A zero trust architecture implements a security strategy based on the principle of least privilege. Under a zero trust security model, all systems – inside and outside of the network – are treated as a potential threat, and access requests are evaluated on a case-by-case basis to protect against unauthorized access to corporate resources and minimize cybersecurity risk.
The zero trust security model was developed in 2010 by John Kindervag while he was a principal analyst at Forrester Research Inc. Since then, it has taken off and has become a primary security goal for companies worldwide.
The zero trust security model is based on the concept of “trust but verify”. Historically, security models have implicitly trusted any user or device inside of the network under the assumption that it has been validated as authorized and legitimate. Under a zero trust model, every access request is independently scrutinized and verified before granting access to corporate resources. This is true regardless of where the request originates, both inside and outside of the corporate network perimeter.
By default, a zero trust security model treats every user, device, and application as a potential threat to the company. Only after evaluating the legitimacy of a request – based on role-based access controls (RBACs) and other contextual data such as the request origin, timestamp, and user behavioral analytics – is access granted or denied.
The Zero Trust Extended Security Model defines seven key principles or areas of focus when an organization is working to implement a zero trust security model.
Five of these principles are based on applying the “default deny” security posture to various corporate assets, including:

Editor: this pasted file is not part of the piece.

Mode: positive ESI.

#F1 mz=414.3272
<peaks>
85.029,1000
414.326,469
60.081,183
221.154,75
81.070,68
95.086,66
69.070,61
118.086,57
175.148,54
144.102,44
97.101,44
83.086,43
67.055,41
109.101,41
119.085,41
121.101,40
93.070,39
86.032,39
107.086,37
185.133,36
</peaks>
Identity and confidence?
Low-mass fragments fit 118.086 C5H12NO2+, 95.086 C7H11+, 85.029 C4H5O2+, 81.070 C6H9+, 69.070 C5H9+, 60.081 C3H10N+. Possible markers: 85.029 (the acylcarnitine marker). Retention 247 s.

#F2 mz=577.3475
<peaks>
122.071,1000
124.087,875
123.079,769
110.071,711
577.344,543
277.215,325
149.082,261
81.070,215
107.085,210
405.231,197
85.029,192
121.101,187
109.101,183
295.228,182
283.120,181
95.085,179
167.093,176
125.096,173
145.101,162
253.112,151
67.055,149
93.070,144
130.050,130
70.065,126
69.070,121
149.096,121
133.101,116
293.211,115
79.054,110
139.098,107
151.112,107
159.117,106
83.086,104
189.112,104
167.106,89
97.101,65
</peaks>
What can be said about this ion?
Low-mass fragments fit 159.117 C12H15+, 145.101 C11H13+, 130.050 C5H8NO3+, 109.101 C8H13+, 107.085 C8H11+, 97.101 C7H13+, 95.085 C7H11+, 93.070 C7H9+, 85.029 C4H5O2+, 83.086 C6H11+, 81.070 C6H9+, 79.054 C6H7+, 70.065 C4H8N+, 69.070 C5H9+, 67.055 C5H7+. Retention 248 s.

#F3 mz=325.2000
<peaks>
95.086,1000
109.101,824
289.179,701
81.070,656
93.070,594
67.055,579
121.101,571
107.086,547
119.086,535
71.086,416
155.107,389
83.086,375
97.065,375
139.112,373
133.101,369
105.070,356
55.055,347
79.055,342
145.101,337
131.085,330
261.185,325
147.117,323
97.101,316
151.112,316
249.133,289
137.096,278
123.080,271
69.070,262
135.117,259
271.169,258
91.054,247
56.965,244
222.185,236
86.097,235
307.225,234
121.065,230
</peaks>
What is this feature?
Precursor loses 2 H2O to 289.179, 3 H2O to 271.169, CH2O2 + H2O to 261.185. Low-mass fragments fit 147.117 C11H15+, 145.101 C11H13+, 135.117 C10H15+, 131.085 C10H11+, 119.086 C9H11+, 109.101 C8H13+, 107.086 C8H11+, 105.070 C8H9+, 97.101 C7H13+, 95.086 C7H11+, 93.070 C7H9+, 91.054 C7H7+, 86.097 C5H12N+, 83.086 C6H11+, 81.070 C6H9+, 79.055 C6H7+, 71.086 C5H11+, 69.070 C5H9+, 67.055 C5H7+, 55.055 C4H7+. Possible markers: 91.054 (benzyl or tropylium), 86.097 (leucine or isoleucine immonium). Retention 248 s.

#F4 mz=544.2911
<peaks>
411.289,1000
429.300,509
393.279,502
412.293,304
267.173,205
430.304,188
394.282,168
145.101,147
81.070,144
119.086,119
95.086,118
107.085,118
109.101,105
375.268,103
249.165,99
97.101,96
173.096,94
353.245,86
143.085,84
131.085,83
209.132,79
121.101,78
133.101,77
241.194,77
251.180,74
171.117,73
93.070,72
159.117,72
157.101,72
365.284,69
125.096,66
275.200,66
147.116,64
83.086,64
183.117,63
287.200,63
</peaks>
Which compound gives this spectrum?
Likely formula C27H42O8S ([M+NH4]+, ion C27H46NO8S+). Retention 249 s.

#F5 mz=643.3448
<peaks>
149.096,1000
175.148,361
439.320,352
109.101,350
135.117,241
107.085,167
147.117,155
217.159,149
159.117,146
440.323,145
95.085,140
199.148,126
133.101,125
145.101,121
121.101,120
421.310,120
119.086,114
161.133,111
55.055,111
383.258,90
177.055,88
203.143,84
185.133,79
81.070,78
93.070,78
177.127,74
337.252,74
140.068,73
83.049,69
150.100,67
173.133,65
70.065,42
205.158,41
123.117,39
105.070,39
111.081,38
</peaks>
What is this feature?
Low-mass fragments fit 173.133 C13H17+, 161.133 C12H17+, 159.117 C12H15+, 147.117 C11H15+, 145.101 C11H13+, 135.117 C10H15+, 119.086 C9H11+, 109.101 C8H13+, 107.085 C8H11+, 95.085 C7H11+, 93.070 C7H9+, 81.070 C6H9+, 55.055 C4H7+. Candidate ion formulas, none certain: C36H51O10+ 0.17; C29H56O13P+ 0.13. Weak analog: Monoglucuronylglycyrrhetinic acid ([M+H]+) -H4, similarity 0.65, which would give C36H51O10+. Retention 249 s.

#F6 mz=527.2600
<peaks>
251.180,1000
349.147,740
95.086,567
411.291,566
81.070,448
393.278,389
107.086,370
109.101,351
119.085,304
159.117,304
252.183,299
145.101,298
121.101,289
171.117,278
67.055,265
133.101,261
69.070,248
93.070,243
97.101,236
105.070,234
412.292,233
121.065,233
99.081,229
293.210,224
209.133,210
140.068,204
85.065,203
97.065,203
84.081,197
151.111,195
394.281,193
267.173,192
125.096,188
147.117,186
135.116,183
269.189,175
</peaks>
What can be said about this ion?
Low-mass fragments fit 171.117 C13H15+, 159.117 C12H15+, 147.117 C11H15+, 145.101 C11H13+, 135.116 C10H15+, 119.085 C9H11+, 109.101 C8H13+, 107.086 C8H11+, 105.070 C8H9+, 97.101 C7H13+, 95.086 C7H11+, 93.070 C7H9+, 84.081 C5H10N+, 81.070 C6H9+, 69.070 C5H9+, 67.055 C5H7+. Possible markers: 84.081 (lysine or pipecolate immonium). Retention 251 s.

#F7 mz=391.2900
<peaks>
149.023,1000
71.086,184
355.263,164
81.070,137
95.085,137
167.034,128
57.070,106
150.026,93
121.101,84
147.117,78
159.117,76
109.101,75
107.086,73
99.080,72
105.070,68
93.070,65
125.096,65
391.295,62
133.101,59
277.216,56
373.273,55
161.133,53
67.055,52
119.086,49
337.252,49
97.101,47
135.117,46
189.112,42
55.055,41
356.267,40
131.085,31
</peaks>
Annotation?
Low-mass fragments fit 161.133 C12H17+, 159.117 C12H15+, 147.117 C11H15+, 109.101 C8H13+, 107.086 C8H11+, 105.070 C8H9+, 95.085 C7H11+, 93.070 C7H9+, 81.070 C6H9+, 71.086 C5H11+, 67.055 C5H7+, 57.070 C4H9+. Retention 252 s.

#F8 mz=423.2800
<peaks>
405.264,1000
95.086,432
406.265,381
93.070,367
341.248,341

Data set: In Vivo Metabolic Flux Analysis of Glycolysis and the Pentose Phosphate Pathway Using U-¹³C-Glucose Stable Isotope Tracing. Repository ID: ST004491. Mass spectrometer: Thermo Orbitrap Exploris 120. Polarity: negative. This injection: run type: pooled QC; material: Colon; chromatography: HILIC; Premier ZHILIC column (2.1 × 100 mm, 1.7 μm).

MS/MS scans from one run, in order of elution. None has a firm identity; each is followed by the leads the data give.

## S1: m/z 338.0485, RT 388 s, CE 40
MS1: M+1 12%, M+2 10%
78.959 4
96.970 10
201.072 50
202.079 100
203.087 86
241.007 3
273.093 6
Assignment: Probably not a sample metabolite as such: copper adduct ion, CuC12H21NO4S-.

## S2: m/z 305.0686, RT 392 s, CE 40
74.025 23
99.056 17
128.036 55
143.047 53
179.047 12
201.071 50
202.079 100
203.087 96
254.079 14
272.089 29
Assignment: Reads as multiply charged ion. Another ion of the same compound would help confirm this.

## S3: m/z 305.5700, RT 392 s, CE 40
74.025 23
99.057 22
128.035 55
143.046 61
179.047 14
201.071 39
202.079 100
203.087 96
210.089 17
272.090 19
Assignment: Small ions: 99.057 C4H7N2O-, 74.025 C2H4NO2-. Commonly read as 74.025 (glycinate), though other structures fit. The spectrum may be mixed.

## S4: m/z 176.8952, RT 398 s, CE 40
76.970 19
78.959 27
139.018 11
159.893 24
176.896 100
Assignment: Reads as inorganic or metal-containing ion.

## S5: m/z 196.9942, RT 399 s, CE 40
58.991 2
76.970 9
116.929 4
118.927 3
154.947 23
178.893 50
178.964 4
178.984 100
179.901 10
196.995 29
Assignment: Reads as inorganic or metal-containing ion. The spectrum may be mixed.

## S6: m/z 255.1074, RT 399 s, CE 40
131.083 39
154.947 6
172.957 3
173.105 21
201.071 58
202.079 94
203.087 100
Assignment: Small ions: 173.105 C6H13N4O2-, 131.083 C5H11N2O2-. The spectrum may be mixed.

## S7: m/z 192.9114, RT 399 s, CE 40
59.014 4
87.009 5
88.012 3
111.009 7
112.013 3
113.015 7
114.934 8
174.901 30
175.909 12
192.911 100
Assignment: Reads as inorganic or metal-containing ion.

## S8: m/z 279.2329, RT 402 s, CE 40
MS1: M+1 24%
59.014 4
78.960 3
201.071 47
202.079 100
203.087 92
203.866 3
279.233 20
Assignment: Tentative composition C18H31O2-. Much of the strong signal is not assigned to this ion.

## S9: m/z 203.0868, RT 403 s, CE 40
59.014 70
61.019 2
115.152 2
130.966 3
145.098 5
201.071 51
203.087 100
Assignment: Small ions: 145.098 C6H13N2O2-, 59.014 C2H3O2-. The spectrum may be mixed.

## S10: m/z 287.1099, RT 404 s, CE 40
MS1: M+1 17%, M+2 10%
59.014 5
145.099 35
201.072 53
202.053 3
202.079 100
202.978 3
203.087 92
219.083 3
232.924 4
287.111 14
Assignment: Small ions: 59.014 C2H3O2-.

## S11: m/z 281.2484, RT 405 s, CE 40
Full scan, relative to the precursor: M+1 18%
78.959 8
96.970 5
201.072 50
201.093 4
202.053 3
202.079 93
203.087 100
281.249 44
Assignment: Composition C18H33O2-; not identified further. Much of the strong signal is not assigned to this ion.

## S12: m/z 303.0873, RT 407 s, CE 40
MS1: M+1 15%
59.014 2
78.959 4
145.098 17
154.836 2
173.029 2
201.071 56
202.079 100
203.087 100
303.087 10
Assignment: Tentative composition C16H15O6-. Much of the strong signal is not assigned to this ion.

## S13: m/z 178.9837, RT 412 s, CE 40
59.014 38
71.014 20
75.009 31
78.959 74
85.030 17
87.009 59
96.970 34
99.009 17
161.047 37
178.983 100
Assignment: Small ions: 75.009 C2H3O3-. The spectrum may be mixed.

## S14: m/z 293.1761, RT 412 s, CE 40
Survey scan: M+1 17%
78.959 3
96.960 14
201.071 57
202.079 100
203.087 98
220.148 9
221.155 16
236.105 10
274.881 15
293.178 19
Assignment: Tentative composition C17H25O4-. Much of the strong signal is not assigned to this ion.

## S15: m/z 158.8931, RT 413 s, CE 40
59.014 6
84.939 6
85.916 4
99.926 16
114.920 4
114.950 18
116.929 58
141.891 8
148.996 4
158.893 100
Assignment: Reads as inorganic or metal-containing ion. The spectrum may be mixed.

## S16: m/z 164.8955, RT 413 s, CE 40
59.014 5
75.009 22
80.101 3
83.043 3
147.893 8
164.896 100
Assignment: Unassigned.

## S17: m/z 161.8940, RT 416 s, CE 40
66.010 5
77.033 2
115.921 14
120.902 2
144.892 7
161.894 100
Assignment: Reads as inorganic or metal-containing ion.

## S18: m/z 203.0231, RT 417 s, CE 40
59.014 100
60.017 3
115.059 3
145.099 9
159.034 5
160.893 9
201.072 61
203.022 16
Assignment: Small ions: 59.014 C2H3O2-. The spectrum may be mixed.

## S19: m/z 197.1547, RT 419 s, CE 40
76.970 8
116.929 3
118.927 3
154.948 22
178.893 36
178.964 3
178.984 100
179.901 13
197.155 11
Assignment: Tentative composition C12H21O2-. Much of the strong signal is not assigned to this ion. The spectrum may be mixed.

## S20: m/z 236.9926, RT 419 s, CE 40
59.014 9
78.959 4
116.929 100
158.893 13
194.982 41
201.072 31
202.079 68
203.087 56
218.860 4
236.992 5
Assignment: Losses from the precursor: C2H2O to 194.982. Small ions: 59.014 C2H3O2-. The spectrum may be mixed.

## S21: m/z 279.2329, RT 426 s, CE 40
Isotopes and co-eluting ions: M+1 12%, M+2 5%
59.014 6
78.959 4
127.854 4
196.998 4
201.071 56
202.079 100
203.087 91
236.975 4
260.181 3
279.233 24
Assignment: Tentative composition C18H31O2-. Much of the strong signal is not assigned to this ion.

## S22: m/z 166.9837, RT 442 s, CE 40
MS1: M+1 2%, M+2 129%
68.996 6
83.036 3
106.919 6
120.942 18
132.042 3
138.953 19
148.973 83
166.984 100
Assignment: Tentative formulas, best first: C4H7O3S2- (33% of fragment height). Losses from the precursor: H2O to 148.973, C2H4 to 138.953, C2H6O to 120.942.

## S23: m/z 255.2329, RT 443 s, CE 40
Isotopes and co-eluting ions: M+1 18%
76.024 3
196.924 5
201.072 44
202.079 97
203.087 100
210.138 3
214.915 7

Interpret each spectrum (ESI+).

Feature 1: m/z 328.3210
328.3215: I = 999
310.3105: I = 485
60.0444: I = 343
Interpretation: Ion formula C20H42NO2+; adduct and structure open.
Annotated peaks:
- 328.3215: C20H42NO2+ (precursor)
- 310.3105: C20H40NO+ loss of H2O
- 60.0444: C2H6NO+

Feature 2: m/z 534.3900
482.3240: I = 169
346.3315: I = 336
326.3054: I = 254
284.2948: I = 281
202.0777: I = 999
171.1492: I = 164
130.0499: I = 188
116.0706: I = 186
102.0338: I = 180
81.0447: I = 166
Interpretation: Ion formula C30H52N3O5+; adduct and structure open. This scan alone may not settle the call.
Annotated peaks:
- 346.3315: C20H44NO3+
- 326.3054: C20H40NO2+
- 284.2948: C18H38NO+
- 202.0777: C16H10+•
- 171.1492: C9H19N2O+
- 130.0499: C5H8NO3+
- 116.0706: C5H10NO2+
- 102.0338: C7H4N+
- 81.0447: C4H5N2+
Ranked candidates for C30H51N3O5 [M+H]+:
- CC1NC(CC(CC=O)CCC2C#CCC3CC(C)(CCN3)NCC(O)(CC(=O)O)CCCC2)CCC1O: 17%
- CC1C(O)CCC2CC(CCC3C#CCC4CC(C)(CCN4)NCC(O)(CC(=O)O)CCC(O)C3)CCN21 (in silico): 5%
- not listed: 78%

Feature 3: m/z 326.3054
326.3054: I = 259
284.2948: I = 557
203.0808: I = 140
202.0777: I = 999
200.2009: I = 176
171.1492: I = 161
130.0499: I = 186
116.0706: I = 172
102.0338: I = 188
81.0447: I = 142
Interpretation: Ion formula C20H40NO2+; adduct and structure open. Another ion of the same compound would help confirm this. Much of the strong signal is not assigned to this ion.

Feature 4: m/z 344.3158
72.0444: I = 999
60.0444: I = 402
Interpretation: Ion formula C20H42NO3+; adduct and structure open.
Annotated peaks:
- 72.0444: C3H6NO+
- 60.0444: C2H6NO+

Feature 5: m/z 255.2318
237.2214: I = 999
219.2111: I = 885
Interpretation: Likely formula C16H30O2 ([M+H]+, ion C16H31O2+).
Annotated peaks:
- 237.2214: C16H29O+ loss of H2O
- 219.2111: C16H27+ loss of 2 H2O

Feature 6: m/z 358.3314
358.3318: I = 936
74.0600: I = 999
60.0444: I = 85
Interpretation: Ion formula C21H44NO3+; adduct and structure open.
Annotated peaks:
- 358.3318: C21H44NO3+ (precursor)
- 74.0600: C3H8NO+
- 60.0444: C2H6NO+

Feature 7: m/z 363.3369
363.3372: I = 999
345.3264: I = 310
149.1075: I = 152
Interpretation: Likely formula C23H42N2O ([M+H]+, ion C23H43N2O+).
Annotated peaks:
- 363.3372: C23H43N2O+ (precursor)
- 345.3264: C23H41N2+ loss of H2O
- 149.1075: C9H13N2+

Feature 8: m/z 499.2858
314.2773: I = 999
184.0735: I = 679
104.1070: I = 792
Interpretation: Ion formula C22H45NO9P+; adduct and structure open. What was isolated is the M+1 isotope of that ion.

The other two key principles describe vital capabilities for a zero trust security strategy, including:
An effective zero trust security policy is one that is consistently enforced across an organization’s entire IT ecosystem. Otherwise, cyber threats can exploit enforcement gaps to gain unauthorized access to corporate resources.
Attempting to implement zero trust with an array of disparate and standalone security technologies is likely to create these dangerous security holes. Check Point Infinity offers a holistic and integrated approach to implementing zero trust based on a consolidated security infrastructure.
Check Point Infinity is the core of Check Point’s Absolute Zero Trust Security strategy. It enables an organization to implement all aspects of the core zero trust principles, centralize monitoring and management of its security architecture, and minimize cybersecurity risk with a prevention-focused approach to known and zero-day threats.
To learn how to implement a zero trust security policy, check out The Ultimate Guide to Zero Trust Security. Then, find out how to implement zero trust with Check Point Infinity in Absolute Zero Trust Security with Check Point Infinity Architecture.